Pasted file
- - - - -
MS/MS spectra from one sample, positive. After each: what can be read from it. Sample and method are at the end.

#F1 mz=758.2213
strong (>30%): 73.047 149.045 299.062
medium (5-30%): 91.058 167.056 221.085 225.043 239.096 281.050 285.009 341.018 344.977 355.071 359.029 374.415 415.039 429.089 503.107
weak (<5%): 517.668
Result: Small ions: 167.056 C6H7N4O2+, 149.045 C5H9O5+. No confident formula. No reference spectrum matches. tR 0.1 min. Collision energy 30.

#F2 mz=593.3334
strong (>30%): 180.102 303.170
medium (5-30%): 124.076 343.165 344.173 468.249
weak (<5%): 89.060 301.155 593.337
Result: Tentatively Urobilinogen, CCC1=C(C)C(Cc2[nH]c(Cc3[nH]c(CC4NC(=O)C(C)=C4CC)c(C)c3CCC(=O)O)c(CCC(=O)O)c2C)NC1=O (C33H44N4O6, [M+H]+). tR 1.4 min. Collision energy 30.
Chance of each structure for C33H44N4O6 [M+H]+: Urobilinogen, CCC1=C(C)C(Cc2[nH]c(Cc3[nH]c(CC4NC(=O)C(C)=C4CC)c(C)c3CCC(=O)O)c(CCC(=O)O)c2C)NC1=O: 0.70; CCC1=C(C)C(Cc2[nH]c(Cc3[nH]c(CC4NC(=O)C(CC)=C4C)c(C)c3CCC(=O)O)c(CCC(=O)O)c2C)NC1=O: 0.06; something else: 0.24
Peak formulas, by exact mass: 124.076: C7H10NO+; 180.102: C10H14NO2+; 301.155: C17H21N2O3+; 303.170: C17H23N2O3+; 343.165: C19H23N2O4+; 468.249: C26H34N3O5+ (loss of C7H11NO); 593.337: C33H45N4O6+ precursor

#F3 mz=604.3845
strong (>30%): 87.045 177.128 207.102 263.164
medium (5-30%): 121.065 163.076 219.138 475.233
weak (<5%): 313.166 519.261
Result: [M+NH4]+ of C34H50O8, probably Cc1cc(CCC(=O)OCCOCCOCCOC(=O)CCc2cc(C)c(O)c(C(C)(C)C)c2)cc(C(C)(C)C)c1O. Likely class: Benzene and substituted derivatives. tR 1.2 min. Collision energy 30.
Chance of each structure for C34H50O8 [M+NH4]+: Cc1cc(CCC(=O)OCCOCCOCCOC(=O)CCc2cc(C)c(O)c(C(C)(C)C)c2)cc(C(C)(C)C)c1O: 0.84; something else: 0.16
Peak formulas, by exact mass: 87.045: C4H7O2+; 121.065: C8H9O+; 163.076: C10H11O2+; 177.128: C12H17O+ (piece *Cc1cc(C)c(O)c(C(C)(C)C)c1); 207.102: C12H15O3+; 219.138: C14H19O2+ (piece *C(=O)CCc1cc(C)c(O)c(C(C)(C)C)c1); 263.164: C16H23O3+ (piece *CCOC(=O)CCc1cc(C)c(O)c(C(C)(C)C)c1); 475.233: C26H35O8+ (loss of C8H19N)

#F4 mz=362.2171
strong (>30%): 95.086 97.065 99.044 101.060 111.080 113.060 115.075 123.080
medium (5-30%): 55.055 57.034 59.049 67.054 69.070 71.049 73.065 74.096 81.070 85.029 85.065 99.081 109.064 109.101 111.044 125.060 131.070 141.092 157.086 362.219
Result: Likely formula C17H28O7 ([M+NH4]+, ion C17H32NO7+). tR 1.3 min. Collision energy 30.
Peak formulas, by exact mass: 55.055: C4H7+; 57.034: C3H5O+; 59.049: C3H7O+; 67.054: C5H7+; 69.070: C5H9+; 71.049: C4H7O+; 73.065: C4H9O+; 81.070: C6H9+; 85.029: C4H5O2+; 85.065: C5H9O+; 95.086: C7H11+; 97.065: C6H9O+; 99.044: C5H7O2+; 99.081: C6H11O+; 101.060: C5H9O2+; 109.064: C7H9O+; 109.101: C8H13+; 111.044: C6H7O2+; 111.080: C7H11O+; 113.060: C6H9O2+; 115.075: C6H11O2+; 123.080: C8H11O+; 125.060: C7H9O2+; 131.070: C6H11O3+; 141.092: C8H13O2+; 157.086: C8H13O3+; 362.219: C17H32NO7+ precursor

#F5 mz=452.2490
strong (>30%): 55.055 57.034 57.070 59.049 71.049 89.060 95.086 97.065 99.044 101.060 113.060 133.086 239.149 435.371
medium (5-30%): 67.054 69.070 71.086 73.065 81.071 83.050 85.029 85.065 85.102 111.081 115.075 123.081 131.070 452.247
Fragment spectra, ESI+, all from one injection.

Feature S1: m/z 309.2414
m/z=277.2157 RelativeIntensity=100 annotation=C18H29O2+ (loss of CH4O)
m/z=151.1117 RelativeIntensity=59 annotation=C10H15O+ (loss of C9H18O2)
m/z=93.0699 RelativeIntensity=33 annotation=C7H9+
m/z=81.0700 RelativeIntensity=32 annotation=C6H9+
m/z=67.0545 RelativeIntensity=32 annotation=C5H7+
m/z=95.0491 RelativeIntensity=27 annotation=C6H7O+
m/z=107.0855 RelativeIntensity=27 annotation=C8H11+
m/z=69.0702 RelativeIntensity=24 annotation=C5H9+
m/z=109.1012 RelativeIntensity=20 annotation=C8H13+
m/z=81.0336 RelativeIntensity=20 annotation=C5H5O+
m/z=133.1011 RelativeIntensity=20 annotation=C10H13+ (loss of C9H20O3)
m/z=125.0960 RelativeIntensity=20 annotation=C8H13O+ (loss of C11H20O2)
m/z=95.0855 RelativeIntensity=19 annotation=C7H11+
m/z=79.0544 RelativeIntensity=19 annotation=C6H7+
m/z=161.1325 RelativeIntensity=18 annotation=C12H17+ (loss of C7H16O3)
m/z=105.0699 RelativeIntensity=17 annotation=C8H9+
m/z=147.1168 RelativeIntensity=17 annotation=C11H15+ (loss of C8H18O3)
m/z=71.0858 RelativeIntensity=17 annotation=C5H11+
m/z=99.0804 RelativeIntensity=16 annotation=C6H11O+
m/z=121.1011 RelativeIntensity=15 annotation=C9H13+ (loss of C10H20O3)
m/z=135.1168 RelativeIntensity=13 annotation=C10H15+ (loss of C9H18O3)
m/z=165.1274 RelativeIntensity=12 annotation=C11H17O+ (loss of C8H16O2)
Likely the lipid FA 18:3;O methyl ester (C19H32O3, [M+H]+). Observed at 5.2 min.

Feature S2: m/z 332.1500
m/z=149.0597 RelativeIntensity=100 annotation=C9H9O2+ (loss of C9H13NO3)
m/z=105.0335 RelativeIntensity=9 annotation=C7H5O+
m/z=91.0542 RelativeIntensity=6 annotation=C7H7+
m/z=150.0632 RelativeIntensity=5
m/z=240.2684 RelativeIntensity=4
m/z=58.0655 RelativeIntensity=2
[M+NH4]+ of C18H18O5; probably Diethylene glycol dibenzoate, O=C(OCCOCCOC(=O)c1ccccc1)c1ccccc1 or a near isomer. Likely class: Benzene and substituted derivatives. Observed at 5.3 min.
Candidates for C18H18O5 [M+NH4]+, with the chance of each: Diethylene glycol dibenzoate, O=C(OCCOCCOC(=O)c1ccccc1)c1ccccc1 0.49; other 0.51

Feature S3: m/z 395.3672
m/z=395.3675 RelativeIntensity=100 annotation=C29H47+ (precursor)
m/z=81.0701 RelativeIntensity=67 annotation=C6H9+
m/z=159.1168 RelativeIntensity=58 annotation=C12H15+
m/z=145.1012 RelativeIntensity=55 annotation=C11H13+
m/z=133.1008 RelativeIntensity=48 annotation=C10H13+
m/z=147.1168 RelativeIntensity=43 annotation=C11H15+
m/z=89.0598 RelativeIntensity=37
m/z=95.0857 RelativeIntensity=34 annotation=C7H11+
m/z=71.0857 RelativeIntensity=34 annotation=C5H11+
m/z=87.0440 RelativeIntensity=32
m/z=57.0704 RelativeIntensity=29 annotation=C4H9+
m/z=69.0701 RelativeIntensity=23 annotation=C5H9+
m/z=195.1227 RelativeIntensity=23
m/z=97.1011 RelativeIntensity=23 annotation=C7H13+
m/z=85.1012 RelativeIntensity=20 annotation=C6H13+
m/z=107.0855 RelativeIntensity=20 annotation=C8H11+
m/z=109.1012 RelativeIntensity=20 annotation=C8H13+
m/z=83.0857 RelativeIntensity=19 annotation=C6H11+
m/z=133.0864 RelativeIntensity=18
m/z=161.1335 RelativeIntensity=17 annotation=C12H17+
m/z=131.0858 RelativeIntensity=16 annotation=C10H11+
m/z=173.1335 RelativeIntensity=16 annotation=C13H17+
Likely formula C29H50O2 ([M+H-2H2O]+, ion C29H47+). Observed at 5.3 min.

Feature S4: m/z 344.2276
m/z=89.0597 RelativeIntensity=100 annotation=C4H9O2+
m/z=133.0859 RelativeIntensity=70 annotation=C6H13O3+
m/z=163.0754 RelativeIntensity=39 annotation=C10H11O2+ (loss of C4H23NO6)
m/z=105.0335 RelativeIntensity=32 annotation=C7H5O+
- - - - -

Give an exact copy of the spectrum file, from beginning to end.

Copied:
MS/MS spectra from one sample, positive. After each: what can be read from it. Sample and method are at the end.

#F1 mz=758.2213
strong (>30%): 73.047 149.045 299.062
medium (5-30%): 91.058 167.056 221.085 225.043 239.096 281.050 285.009 341.018 344.977 355.071 359.029 374.415 415.039 429.089 503.107
weak (<5%): 517.668
Result: Small ions: 167.056 C6H7N4O2+, 149.045 C5H9O5+. No confident formula. No reference spectrum matches. tR 0.1 min. Collision energy 30.

#F2 mz=593.3334
strong (>30%): 180.102 303.170
medium (5-30%): 124.076 343.165 344.173 468.249
weak (<5%): 89.060 301.155 593.337
Result: Tentatively Urobilinogen, CCC1=C(C)C(Cc2[nH]c(Cc3[nH]c(CC4NC(=O)C(C)=C4CC)c(C)c3CCC(=O)O)c(CCC(=O)O)c2C)NC1=O (C33H44N4O6, [M+H]+). tR 1.4 min. Collision energy 30.
Chance of each structure for C33H44N4O6 [M+H]+: Urobilinogen, CCC1=C(C)C(Cc2[nH]c(Cc3[nH]c(CC4NC(=O)C(C)=C4CC)c(C)c3CCC(=O)O)c(CCC(=O)O)c2C)NC1=O: 0.70; CCC1=C(C)C(Cc2[nH]c(Cc3[nH]c(CC4NC(=O)C(CC)=C4C)c(C)c3CCC(=O)O)c(CCC(=O)O)c2C)NC1=O: 0.06; something else: 0.24
Peak formulas, by exact mass: 124.076: C7H10NO+; 180.102: C10H14NO2+; 301.155: C17H21N2O3+; 303.170: C17H23N2O3+; 343.165: C19H23N2O4+; 468.249: C26H34N3O5+ (loss of C7H11NO); 593.337: C33H45N4O6+ precursor

#F3 mz=604.3845
strong (>30%): 87.045 177.128 207.102 263.164
medium (5-30%): 121.065 163.076 219.138 475.233
weak (<5%): 313.166 519.261
Result: [M+NH4]+ of C34H50O8, probably Cc1cc(CCC(=O)OCCOCCOCCOC(=O)CCc2cc(C)c(O)c(C(C)(C)C)c2)cc(C(C)(C)C)c1O. Likely class: Benzene and substituted derivatives. tR 1.2 min. Collision energy 30.
Chance of each structure for C34H50O8 [M+NH4]+: Cc1cc(CCC(=O)OCCOCCOCCOC(=O)CCc2cc(C)c(O)c(C(C)(C)C)c2)cc(C(C)(C)C)c1O: 0.84; something else: 0.16
Peak formulas, by exact mass: 87.045: C4H7O2+; 121.065: C8H9O+; 163.076: C10H11O2+; 177.128: C12H17O+ (piece *Cc1cc(C)c(O)c(C(C)(C)C)c1); 207.102: C12H15O3+; 219.138: C14H19O2+ (piece *C(=O)CCc1cc(C)c(O)c(C(C)(C)C)c1); 263.164: C16H23O3+ (piece *CCOC(=O)CCc1cc(C)c(O)c(C(C)(C)C)c1); 475.233: C26H35O8+ (loss of C8H19N)

#F4 mz=362.2171
strong (>30%): 95.086 97.065 99.044 101.060 111.080 113.060 115.075 123.080
medium (5-30%): 55.055 57.034 59.049 67.054 69.070 71.049 73.065 74.096 81.070 85.029 85.065 99.081 109.064 109.101 111.044 125.060 131.070 141.092 157.086 362.219
Result: Likely formula C17H28O7 ([M+NH4]+, ion C17H32NO7+). tR 1.3 min. Collision energy 30.
Peak formulas, by exact mass: 55.055: C4H7+; 57.034: C3H5O+; 59.049: C3H7O+; 67.054: C5H7+; 69.070: C5H9+; 71.049: C4H7O+; 73.065: C4H9O+; 81.070: C6H9+; 85.029: C4H5O2+; 85.065: C5H9O+; 95.086: C7H11+; 97.065: C6H9O+; 99.044: C5H7O2+; 99.081: C6H11O+; 101.060: C5H9O2+; 109.064: C7H9O+; 109.101: C8H13+; 111.044: C6H7O2+; 111.080: C7H11O+; 113.060: C6H9O2+; 115.075: C6H11O2+; 123.080: C8H11O+; 125.060: C7H9O2+; 131.070: C6H11O3+; 141.092: C8H13O2+; 157.086: C8H13O3+; 362.219: C17H32NO7+ precursor

#F5 mz=452.2490
strong (>30%): 55.055 57.034 57.070 59.049 71.049 89.060 95.086 97.065 99.044 101.060 113.060 133.086 239.149 435.371
medium (5-30%): 67.054 69.070 71.086 73.065 81.071 83.050 85.029 85.065 85.102 111.081 115.075 123.081 131.070 452.247
Fragment spectra, ESI+, all from one injection.

Feature S1: m/z 309.2414
m/z=277.2157 RelativeIntensity=100 annotation=C18H29O2+ (loss of CH4O)
m/z=151.1117 RelativeIntensity=59 annotation=C10H15O+ (loss of C9H18O2)
m/z=93.0699 RelativeIntensity=33 annotation=C7H9+
m/z=81.0700 RelativeIntensity=32 annotation=C6H9+
m/z=67.0545 RelativeIntensity=32 annotation=C5H7+
m/z=95.0491 RelativeIntensity=27 annotation=C6H7O+
m/z=107.0855 RelativeIntensity=27 annotation=C8H11+
m/z=69.0702 RelativeIntensity=24 annotation=C5H9+
m/z=109.1012 RelativeIntensity=20 annotation=C8H13+
m/z=81.0336 RelativeIntensity=20 annotation=C5H5O+
m/z=133.1011 RelativeIntensity=20 annotation=C10H13+ (loss of C9H20O3)
m/z=125.0960 RelativeIntensity=20 annotation=C8H13O+ (loss of C11H20O2)
m/z=95.0855 RelativeIntensity=19 annotation=C7H11+
m/z=79.0544 RelativeIntensity=19 annotation=C6H7+
m/z=161.1325 RelativeIntensity=18 annotation=C12H17+ (loss of C7H16O3)
m/z=105.0699 RelativeIntensity=17 annotation=C8H9+
m/z=147.1168 RelativeIntensity=17 annotation=C11H15+ (loss of C8H18O3)
m/z=71.0858 RelativeIntensity=17 annotation=C5H11+
m/z=99.0804 RelativeIntensity=16 annotation=C6H11O+
m/z=121.1011 RelativeIntensity=15 annotation=C9H13+ (loss of C10H20O3)
m/z=135.1168 RelativeIntensity=13 annotation=C10H15+ (loss of C9H18O3)
m/z=165.1274 RelativeIntensity=12 annotation=C11H17O+ (loss of C8H16O2)
Likely the lipid FA 18:3;O methyl ester (C19H32O3, [M+H]+). Observed at 5.2 min.

Feature S2: m/z 332.1500
m/z=149.0597 RelativeIntensity=100 annotation=C9H9O2+ (loss of C9H13NO3)
m/z=105.0335 RelativeIntensity=9 annotation=C7H5O+
m/z=91.0542 RelativeIntensity=6 annotation=C7H7+
m/z=150.0632 RelativeIntensity=5
m/z=240.2684 RelativeIntensity=4
m/z=58.0655 RelativeIntensity=2
[M+NH4]+ of C18H18O5; probably Diethylene glycol dibenzoate, O=C(OCCOCCOC(=O)c1ccccc1)c1ccccc1 or a near isomer. Likely class: Benzene and substituted derivatives. Observed at 5.3 min.
Candidates for C18H18O5 [M+NH4]+, with the chance of each: Diethylene glycol dibenzoate, O=C(OCCOCCOC(=O)c1ccccc1)c1ccccc1 0.49; other 0.51

Feature S3: m/z 395.3672
m/z=395.3675 RelativeIntensity=100 annotation=C29H47+ (precursor)
m/z=81.0701 RelativeIntensity=67 annotation=C6H9+
m/z=159.1168 RelativeIntensity=58 annotation=C12H15+
m/z=145.1012 RelativeIntensity=55 annotation=C11H13+
m/z=133.1008 RelativeIntensity=48 annotation=C10H13+
m/z=147.1168 RelativeIntensity=43 annotation=C11H15+
m/z=89.0598 RelativeIntensity=37
m/z=95.0857 RelativeIntensity=34 annotation=C7H11+
m/z=71.0857 RelativeIntensity=34 annotation=C5H11+
m/z=87.0440 RelativeIntensity=32
m/z=57.0704 RelativeIntensity=29 annotation=C4H9+
m/z=69.0701 RelativeIntensity=23 annotation=C5H9+
m/z=195.1227 RelativeIntensity=23
m/z=97.1011 RelativeIntensity=23 annotation=C7H13+
m/z=85.1012 RelativeIntensity=20 annotation=C6H13+
m/z=107.0855 RelativeIntensity=20 annotation=C8H11+
m/z=109.1012 RelativeIntensity=20 annotation=C8H13+
m/z=83.0857 RelativeIntensity=19 annotation=C6H11+
m/z=133.0864 RelativeIntensity=18
m/z=161.1335 RelativeIntensity=17 annotation=C12H17+
m/z=131.0858 RelativeIntensity=16 annotation=C10H11+
m/z=173.1335 RelativeIntensity=16 annotation=C13H17+
Likely formula C29H50O2 ([M+H-2H2O]+, ion C29H47+). Observed at 5.3 min.

Feature S4: m/z 344.2276
m/z=89.0597 RelativeIntensity=100 annotation=C4H9O2+
m/z=133.0859 RelativeIntensity=70 annotation=C6H13O3+
m/z=163.0754 RelativeIntensity=39 annotation=C10H11O2+ (loss of C4H23NO6)
m/z=105.0335 RelativeIntensity=32 annotation=C7H5O+